To make changes -- large and small -- in the world, we need to feel supported and we need to feel that we have a voice. That's where communities come in -- and why online communities are so revolutionary. I've spent a big portion of my career fostering online communities, composed of people across industries and around the globe, with powerful visions for how the world can be.
I jumped straight into the deep end of the cystic fibrosis community -- the third week of my new job with the Foundation -- when I covered the North American Cystic Fibrosis Conference on social media. From just a few days in Phoenix, and a handful of weeks on the job, I can say without hesitation that the CF online community is unlike any I've ever seen.
Having worked in journalism, public relations and digital communications for practically my entire career, I'm careful with my words. As a strategic communicator, my goal is to make sure messages are as clear as possible and that they communicate the right information and sentiment. But, the Southern Californian valley girl in me embraces hyperbole: “totally,” “awesome,” “radical,” “very.”
That adverb “very” has lodged itself in my mind ever since I started getting to know the CF online community. Most writers and editors will tell you that “very” is superfluous and should never be used. Choose a more descriptive word for what you're naming: she's not “very intelligent,” she's “a genius;” the challenge isn't “very large,” it's “gargantuan.”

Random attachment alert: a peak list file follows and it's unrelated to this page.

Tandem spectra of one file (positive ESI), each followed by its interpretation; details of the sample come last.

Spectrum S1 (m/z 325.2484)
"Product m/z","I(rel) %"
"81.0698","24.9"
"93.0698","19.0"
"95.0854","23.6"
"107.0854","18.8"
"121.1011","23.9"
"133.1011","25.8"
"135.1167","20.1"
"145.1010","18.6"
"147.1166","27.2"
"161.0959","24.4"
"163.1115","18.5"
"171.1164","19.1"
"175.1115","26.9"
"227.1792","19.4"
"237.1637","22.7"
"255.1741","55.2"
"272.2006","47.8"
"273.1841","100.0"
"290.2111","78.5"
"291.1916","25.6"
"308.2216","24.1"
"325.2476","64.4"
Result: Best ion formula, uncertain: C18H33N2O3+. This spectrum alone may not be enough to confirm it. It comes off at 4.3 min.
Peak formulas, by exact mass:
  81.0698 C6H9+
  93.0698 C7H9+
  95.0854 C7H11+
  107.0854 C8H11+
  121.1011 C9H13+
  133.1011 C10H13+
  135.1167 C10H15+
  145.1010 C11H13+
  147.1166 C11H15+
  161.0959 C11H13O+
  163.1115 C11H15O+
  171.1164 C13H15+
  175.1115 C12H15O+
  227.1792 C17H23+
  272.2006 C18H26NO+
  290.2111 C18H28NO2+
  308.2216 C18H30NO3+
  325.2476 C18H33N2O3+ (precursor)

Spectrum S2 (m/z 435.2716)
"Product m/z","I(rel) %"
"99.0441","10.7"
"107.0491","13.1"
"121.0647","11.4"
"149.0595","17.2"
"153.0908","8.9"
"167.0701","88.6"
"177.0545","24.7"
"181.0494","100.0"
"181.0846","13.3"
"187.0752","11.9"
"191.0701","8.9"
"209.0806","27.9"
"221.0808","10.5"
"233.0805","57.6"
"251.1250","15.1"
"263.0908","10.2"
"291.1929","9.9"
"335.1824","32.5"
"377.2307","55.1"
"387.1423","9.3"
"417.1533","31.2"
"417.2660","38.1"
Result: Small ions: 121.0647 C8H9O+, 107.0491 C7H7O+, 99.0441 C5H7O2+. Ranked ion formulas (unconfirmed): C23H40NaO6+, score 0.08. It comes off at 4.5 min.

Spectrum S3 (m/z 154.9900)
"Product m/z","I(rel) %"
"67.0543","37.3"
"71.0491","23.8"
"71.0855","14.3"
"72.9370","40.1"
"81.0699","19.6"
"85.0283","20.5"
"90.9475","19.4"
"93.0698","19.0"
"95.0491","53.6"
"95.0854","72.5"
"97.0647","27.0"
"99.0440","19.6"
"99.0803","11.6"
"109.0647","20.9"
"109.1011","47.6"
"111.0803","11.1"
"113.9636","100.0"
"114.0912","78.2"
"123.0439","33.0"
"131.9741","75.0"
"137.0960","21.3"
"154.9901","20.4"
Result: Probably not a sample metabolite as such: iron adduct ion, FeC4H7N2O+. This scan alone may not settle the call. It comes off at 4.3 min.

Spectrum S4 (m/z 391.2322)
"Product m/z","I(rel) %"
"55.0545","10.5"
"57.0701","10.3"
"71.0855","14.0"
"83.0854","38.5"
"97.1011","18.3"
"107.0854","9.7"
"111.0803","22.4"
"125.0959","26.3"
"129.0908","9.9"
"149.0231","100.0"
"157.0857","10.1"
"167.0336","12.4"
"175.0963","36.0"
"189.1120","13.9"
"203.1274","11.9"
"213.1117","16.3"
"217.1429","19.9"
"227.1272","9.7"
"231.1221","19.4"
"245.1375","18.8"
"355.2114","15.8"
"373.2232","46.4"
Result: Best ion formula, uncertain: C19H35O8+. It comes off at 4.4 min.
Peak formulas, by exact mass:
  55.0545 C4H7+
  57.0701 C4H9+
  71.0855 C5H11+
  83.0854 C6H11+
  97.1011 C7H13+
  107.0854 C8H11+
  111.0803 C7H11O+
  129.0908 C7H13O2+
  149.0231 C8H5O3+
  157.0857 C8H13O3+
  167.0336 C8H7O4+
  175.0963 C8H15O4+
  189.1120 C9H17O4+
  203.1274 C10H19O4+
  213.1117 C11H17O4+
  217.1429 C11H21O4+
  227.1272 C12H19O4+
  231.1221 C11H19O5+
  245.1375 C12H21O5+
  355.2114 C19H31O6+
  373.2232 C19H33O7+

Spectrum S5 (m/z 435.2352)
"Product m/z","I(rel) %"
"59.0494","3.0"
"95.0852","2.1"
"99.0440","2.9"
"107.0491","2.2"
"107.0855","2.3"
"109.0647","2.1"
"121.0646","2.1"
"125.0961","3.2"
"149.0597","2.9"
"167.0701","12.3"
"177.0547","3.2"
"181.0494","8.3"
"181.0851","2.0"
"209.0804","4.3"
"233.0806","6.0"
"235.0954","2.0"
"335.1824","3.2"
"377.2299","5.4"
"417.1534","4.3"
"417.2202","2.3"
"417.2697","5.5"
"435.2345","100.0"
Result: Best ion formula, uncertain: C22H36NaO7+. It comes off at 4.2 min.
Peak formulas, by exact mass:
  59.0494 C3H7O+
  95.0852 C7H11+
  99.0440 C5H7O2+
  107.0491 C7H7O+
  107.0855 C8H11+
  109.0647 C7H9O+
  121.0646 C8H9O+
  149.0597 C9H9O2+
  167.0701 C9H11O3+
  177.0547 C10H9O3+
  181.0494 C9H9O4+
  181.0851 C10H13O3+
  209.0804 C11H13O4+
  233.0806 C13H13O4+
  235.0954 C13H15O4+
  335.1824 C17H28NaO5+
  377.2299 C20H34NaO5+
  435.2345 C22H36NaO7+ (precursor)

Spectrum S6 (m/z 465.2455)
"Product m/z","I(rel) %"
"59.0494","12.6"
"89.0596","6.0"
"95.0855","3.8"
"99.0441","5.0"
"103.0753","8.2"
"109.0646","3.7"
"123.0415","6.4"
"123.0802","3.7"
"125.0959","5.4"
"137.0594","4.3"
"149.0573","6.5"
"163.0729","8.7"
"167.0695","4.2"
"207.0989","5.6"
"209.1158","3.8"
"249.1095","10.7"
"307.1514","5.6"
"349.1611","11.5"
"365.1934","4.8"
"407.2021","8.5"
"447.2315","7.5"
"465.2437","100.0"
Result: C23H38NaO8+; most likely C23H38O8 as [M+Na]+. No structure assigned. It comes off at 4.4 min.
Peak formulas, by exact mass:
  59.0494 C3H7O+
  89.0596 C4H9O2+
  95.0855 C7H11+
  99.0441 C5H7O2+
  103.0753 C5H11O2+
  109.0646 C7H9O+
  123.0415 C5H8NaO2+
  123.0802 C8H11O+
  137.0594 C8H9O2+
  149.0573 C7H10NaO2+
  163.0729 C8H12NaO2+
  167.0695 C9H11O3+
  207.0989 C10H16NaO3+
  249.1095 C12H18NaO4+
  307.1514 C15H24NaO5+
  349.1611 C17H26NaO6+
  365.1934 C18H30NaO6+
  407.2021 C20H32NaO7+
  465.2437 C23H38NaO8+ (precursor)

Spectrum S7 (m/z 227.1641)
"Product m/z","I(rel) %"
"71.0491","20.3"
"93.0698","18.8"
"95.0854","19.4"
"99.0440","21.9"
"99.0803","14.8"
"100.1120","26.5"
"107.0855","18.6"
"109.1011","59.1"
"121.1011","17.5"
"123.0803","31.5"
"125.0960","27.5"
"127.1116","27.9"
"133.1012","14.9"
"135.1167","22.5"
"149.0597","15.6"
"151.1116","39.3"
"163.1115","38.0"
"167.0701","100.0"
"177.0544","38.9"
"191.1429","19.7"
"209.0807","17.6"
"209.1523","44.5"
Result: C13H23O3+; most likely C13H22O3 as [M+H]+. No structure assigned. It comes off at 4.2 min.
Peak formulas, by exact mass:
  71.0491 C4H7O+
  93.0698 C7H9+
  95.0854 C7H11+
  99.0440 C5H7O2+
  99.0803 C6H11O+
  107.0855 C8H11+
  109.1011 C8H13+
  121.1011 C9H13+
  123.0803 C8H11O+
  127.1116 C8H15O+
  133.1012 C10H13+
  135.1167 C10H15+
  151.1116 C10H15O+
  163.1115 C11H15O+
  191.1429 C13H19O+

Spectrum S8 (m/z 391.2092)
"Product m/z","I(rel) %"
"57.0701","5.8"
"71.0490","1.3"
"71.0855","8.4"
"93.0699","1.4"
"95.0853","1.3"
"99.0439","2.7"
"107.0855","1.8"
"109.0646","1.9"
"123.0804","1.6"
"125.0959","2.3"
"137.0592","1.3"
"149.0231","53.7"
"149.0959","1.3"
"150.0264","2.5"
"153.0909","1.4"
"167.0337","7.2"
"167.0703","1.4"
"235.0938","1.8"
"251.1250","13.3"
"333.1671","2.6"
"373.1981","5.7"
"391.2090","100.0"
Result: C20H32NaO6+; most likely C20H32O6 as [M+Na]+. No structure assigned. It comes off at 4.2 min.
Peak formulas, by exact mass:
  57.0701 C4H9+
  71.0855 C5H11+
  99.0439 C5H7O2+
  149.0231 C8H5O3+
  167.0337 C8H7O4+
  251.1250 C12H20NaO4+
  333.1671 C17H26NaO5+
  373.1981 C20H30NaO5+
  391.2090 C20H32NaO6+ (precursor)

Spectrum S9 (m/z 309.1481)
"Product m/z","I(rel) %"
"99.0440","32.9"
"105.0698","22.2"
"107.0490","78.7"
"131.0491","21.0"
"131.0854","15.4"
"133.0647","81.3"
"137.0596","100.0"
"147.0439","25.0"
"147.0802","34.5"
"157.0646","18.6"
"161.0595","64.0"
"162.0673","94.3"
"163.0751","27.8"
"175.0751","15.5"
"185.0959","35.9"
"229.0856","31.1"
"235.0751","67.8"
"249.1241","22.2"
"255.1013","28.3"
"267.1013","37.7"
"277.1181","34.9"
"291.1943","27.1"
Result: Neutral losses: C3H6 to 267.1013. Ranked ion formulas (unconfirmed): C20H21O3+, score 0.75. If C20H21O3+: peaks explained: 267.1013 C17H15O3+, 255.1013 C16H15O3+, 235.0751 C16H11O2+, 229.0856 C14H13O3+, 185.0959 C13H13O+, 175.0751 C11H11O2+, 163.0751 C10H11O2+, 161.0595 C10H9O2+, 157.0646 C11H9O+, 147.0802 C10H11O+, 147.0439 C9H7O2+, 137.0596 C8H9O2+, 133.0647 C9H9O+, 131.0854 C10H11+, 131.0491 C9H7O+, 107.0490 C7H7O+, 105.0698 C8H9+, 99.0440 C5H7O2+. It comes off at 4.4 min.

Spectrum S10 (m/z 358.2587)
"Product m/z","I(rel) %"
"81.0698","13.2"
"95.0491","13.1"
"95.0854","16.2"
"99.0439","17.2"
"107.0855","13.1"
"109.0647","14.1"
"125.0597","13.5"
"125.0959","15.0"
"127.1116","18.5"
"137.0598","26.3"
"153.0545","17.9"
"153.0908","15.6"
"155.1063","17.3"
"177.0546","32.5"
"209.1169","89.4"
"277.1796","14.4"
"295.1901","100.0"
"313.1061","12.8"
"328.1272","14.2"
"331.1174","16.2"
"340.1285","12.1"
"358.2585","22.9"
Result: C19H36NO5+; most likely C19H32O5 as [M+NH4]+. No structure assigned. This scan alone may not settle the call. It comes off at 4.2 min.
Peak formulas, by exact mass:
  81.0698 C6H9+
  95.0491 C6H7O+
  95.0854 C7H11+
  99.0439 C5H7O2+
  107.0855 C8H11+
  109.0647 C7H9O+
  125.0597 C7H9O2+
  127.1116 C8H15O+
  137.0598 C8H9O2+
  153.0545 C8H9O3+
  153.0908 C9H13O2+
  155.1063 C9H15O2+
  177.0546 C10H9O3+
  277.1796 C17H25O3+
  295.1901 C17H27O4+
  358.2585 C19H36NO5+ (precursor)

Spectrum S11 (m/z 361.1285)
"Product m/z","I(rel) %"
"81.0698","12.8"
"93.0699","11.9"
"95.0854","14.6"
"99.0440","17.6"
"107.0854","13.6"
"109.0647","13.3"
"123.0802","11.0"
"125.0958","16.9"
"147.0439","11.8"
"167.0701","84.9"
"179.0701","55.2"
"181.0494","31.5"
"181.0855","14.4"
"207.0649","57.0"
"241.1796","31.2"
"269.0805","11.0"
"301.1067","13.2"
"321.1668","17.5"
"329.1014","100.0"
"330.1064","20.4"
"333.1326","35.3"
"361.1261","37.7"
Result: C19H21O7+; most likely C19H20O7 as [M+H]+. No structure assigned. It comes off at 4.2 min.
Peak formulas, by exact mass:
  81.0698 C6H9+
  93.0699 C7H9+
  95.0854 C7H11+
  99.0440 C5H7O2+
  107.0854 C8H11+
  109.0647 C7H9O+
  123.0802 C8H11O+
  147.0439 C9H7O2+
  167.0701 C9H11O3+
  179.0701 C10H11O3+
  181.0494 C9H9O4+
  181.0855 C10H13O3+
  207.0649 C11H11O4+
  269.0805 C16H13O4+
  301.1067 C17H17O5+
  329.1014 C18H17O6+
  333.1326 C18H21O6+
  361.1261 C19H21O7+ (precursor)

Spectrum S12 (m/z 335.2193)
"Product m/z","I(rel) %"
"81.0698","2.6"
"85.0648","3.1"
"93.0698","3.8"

But, so far the CF community -- especially the people and groups I'm encountering online -- are owning “very” in a way that I've never anticipated in all my years of communicating: You are all very informed, very passionate, very active and very very committed.
NACFC gave me a chance to see the very engaged CF online community in action: from clinicians and researchers tweeting about their sessions; to the moms of kids with CF organizing themselves and communicating with each other; and to the adults with CF at home live-streaming plenaries, engaging with our content to add their own experiences and ideas to the conversation.
Plus, this was a very big year for the Foundation on social media at NACFC. We increased our tweets by more than 230 percent compared to last year's conference, reached more than 320,000 people on Facebook and posted one of our most-liked photos ever on Instagram.
For me, NACFC was just the beginning. In my new role, I am excited to use digital communications and technology to help build the CF online community in ways we never imagined. The fact that we must organize ourselves as an online community -- first and foremost because of potentially harmful germs spreading among people with CF -- gives us a real opportunity to refocus the Foundation's communications as it becomes a truly patient-centered organization.
Thanks to the Internet, there is practically no limit to the potential ways we can connect, learn and share -- from our CF Community Blog, to hashtag campaigns on Twitter and Instagram, to video hangouts, to conversations on our Facebook page.
I want to help the CF community, and the Foundation, become the leaders in patient-centered digital communications. Together, we will better assist people with CF and their communities to address physical and emotional health needs; get information about CF therapies, treatments and clinical trials; and connect with caregivers, researchers and each other. I can't wait to communicate with everyone, especially those in the online community, and see where you'll take us next.
I am very excited to be connecting with you all.